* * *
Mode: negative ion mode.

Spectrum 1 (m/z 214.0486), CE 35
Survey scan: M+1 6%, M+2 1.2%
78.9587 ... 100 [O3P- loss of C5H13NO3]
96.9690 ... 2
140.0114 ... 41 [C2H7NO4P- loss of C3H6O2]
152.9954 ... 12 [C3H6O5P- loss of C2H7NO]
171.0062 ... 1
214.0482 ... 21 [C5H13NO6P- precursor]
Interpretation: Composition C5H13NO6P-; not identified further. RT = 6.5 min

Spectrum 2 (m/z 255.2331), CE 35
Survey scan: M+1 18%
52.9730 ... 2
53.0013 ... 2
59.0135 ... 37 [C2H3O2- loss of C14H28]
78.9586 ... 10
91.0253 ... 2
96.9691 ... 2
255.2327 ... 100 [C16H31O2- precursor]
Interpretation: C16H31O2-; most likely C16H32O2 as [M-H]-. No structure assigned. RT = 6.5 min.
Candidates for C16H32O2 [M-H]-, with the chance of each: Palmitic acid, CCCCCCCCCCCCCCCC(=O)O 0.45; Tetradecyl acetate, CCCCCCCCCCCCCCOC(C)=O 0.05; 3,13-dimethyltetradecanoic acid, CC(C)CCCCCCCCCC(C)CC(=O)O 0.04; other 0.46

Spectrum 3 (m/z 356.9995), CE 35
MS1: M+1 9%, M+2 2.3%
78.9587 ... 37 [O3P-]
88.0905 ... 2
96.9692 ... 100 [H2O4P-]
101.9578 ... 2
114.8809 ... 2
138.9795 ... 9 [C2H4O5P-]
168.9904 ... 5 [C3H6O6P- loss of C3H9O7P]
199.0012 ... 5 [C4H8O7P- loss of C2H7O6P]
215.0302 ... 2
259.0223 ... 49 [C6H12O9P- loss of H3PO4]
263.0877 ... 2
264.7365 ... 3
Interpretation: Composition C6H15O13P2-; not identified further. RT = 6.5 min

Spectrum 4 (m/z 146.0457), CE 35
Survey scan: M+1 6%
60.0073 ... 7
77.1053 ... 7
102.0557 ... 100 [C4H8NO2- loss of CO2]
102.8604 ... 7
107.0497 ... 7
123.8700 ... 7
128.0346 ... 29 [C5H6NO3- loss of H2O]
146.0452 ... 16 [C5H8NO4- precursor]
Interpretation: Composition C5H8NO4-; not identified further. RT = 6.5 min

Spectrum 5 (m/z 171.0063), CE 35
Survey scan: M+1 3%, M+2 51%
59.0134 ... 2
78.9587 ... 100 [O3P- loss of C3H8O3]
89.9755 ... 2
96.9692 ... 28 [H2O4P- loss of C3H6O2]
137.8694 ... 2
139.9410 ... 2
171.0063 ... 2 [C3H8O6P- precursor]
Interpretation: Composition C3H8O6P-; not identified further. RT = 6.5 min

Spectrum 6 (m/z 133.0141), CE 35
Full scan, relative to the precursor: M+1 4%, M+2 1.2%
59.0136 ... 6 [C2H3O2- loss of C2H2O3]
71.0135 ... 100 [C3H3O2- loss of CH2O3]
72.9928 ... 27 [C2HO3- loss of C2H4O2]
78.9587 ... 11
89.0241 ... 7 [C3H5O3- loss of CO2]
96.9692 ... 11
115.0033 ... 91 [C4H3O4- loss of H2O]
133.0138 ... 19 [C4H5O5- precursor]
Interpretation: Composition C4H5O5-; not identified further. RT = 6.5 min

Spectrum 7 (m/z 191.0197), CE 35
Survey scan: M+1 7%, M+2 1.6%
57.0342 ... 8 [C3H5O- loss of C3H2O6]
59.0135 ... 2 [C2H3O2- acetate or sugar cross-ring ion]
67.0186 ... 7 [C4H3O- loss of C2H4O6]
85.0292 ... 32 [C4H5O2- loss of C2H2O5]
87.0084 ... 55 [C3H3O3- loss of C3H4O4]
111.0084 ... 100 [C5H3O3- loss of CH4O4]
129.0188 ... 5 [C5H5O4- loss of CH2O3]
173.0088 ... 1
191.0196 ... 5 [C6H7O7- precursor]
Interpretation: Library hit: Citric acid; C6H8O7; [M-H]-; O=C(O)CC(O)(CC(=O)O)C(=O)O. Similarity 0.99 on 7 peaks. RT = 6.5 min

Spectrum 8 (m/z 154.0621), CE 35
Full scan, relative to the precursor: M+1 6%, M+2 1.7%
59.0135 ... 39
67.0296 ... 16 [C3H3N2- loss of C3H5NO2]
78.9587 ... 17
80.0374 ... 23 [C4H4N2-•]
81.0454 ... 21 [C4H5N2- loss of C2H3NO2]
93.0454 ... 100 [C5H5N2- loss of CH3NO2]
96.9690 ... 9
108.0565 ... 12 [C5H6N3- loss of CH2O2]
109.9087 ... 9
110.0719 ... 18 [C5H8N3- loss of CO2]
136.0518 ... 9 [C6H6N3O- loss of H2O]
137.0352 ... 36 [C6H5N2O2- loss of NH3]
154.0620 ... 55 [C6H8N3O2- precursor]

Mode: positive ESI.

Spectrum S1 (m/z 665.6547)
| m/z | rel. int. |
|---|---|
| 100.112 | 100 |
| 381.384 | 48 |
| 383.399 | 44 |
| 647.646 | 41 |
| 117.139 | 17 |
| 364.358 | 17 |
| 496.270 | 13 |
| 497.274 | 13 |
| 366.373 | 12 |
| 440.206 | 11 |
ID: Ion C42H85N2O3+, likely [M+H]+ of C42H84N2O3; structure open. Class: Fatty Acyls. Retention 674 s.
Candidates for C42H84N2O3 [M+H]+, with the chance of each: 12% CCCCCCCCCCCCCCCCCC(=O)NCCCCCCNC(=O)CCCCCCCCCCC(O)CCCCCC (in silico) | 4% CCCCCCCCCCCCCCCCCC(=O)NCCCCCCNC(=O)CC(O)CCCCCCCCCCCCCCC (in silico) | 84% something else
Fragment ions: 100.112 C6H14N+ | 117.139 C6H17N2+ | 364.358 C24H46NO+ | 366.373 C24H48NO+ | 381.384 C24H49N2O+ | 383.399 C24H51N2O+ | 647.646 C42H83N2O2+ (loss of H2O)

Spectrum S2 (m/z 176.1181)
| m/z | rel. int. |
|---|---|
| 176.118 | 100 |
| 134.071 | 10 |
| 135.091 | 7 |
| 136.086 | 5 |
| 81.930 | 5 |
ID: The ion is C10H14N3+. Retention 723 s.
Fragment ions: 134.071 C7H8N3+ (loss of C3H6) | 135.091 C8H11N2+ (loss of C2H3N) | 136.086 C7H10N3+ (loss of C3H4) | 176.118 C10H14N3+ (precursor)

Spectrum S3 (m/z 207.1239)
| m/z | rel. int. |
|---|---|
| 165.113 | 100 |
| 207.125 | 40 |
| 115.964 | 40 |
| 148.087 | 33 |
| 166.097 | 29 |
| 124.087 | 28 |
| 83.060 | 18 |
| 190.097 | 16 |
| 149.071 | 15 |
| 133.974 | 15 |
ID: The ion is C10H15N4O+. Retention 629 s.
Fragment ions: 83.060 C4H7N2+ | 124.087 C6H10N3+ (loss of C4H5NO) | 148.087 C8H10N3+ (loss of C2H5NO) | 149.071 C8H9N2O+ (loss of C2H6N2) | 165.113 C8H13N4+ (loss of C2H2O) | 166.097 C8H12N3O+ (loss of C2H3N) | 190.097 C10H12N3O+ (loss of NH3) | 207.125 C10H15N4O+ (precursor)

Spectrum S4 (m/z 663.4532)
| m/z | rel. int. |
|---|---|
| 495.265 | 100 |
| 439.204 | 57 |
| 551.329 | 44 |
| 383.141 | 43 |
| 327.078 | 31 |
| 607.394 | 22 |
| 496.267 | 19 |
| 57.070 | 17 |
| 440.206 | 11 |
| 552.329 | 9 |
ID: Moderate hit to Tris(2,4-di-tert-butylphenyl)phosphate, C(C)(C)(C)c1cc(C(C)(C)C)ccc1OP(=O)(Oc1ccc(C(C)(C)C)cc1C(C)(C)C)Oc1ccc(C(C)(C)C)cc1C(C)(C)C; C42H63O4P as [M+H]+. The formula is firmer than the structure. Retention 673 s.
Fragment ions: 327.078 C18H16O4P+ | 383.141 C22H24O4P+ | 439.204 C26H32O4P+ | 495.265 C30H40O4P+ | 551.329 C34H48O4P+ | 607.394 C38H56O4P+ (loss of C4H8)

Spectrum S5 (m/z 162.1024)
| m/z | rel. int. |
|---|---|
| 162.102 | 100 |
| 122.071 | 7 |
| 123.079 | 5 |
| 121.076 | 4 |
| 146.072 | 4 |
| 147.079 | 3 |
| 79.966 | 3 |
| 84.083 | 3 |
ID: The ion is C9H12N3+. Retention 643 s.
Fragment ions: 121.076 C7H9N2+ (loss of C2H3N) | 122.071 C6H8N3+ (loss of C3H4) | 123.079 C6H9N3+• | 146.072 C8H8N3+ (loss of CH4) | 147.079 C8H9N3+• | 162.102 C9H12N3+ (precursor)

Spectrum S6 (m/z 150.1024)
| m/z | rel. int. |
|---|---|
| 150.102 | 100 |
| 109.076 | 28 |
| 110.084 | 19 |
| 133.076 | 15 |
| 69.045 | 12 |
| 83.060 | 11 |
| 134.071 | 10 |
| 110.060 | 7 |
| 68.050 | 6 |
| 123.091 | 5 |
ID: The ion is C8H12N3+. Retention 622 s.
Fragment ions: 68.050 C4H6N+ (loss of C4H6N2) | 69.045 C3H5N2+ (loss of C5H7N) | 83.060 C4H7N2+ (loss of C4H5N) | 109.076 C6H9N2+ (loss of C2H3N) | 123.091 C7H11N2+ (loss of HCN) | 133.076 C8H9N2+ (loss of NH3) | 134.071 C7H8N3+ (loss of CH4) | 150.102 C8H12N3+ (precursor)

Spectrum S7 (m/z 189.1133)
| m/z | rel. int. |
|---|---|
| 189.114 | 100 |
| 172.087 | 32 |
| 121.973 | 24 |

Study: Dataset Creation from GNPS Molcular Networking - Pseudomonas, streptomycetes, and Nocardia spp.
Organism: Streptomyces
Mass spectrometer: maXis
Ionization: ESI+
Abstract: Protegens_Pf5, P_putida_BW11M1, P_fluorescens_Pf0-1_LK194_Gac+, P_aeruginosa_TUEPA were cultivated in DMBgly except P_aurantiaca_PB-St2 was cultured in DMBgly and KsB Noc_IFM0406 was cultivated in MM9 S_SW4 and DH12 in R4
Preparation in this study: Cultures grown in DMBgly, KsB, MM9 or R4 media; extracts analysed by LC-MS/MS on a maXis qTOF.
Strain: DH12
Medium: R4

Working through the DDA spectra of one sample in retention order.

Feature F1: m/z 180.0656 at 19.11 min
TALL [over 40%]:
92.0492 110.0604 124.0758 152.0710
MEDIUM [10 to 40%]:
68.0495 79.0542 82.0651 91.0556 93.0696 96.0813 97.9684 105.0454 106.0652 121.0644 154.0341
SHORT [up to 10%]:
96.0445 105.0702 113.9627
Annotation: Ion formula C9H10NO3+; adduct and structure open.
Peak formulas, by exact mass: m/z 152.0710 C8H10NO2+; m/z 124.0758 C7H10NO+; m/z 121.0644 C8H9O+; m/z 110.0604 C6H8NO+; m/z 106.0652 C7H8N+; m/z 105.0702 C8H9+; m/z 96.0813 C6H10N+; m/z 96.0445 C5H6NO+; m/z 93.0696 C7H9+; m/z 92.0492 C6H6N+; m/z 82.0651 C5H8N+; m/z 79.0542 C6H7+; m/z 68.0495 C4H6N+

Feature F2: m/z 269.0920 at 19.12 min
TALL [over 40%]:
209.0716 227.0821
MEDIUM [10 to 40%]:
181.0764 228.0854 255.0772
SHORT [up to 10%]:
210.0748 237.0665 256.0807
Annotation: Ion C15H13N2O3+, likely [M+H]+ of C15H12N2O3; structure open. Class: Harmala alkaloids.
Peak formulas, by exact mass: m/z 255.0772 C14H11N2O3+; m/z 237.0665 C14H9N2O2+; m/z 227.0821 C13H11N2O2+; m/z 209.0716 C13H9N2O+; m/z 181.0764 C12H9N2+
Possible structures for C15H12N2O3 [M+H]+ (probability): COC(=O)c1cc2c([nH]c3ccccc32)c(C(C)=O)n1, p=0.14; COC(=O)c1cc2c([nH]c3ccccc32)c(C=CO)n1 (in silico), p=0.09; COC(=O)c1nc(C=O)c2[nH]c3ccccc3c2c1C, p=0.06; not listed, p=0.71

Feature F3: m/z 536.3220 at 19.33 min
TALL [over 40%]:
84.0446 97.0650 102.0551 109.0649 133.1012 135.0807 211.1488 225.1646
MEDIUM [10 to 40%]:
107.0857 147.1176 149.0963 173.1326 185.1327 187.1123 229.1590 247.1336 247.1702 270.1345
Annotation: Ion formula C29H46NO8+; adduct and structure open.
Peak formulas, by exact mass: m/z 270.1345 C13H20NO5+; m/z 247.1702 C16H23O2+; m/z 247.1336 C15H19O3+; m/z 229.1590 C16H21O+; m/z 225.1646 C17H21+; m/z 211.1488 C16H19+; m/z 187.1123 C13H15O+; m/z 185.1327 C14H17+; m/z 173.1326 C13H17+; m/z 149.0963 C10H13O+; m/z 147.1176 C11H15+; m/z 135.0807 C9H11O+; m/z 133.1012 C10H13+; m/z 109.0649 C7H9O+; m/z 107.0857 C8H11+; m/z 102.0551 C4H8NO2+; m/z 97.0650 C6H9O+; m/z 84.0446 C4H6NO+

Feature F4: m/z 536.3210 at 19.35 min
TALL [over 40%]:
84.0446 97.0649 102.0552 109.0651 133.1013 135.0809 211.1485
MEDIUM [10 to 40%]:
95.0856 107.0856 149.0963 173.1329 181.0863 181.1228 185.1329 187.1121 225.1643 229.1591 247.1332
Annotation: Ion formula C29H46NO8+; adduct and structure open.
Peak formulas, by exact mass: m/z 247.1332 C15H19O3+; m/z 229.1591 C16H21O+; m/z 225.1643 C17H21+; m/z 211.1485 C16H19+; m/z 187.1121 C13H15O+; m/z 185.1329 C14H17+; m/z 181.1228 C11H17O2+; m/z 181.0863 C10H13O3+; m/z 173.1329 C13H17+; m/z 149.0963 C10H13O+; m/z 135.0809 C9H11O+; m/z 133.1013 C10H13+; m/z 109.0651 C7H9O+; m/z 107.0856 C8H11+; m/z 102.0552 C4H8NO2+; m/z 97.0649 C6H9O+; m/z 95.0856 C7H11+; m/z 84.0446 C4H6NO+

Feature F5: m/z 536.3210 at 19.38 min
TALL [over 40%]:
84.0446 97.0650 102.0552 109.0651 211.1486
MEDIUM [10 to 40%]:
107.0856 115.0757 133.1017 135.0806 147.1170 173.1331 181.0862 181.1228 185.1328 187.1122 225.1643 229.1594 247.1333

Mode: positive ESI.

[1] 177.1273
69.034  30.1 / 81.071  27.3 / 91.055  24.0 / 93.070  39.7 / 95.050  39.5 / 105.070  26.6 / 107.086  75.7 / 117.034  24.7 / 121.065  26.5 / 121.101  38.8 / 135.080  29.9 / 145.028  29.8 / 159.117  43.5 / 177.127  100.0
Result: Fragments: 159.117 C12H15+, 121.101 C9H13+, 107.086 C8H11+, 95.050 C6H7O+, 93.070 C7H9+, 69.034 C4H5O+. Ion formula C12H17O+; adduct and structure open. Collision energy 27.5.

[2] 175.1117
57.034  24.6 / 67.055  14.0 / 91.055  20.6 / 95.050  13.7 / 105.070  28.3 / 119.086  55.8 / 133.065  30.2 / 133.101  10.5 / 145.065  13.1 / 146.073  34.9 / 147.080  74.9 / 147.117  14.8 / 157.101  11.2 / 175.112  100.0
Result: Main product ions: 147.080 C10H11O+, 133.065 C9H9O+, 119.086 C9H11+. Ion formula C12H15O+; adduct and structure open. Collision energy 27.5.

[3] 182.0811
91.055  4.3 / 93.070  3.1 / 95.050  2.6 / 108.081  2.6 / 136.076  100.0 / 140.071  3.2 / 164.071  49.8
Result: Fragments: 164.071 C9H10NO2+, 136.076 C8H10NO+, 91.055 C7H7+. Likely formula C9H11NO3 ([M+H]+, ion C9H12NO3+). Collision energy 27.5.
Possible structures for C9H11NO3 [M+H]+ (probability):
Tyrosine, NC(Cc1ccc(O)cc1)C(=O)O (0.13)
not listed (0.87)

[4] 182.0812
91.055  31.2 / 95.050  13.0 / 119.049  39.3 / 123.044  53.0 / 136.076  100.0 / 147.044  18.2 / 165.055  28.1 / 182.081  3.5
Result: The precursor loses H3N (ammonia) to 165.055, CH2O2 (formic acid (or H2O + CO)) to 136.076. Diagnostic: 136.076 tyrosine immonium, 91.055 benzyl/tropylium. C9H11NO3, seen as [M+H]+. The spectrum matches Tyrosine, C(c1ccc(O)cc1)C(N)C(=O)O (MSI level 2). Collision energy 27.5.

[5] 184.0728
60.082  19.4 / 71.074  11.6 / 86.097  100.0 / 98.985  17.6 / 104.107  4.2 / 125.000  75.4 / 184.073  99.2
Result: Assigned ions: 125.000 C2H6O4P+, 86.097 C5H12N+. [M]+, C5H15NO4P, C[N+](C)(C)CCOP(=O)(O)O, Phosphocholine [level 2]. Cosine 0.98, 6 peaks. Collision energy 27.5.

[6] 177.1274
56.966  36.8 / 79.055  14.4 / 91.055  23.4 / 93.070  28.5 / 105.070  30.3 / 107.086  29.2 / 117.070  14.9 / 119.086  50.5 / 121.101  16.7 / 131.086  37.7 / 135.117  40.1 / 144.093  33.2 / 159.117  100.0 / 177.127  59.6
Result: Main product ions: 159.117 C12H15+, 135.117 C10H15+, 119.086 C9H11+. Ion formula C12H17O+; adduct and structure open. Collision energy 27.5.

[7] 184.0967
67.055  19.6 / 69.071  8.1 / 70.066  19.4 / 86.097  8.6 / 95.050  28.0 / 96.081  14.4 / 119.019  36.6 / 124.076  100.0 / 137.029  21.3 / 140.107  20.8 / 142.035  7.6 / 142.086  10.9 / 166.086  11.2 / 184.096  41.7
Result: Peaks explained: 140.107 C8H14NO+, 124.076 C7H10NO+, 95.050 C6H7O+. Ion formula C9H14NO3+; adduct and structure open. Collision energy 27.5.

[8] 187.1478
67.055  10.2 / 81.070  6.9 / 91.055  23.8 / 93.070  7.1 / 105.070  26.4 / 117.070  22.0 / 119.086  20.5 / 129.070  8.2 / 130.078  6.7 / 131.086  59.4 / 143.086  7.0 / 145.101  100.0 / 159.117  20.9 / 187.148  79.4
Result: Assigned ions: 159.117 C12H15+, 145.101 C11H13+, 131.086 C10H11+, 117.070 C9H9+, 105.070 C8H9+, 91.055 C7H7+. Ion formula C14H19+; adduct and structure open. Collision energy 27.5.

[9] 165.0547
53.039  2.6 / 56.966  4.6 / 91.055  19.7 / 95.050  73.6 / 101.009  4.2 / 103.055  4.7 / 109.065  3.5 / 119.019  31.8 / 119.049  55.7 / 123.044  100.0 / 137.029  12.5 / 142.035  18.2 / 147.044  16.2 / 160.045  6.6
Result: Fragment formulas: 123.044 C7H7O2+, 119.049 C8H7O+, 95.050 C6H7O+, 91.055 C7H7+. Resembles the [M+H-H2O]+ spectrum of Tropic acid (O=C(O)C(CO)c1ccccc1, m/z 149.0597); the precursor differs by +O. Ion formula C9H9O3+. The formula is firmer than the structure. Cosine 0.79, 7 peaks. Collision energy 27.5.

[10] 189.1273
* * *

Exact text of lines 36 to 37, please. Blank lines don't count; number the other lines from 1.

Interpretation: Composition C6H15O13P2-; not identified further. RT = 6.5 min

Spectrum 4 (m/z 146.0457), CE 35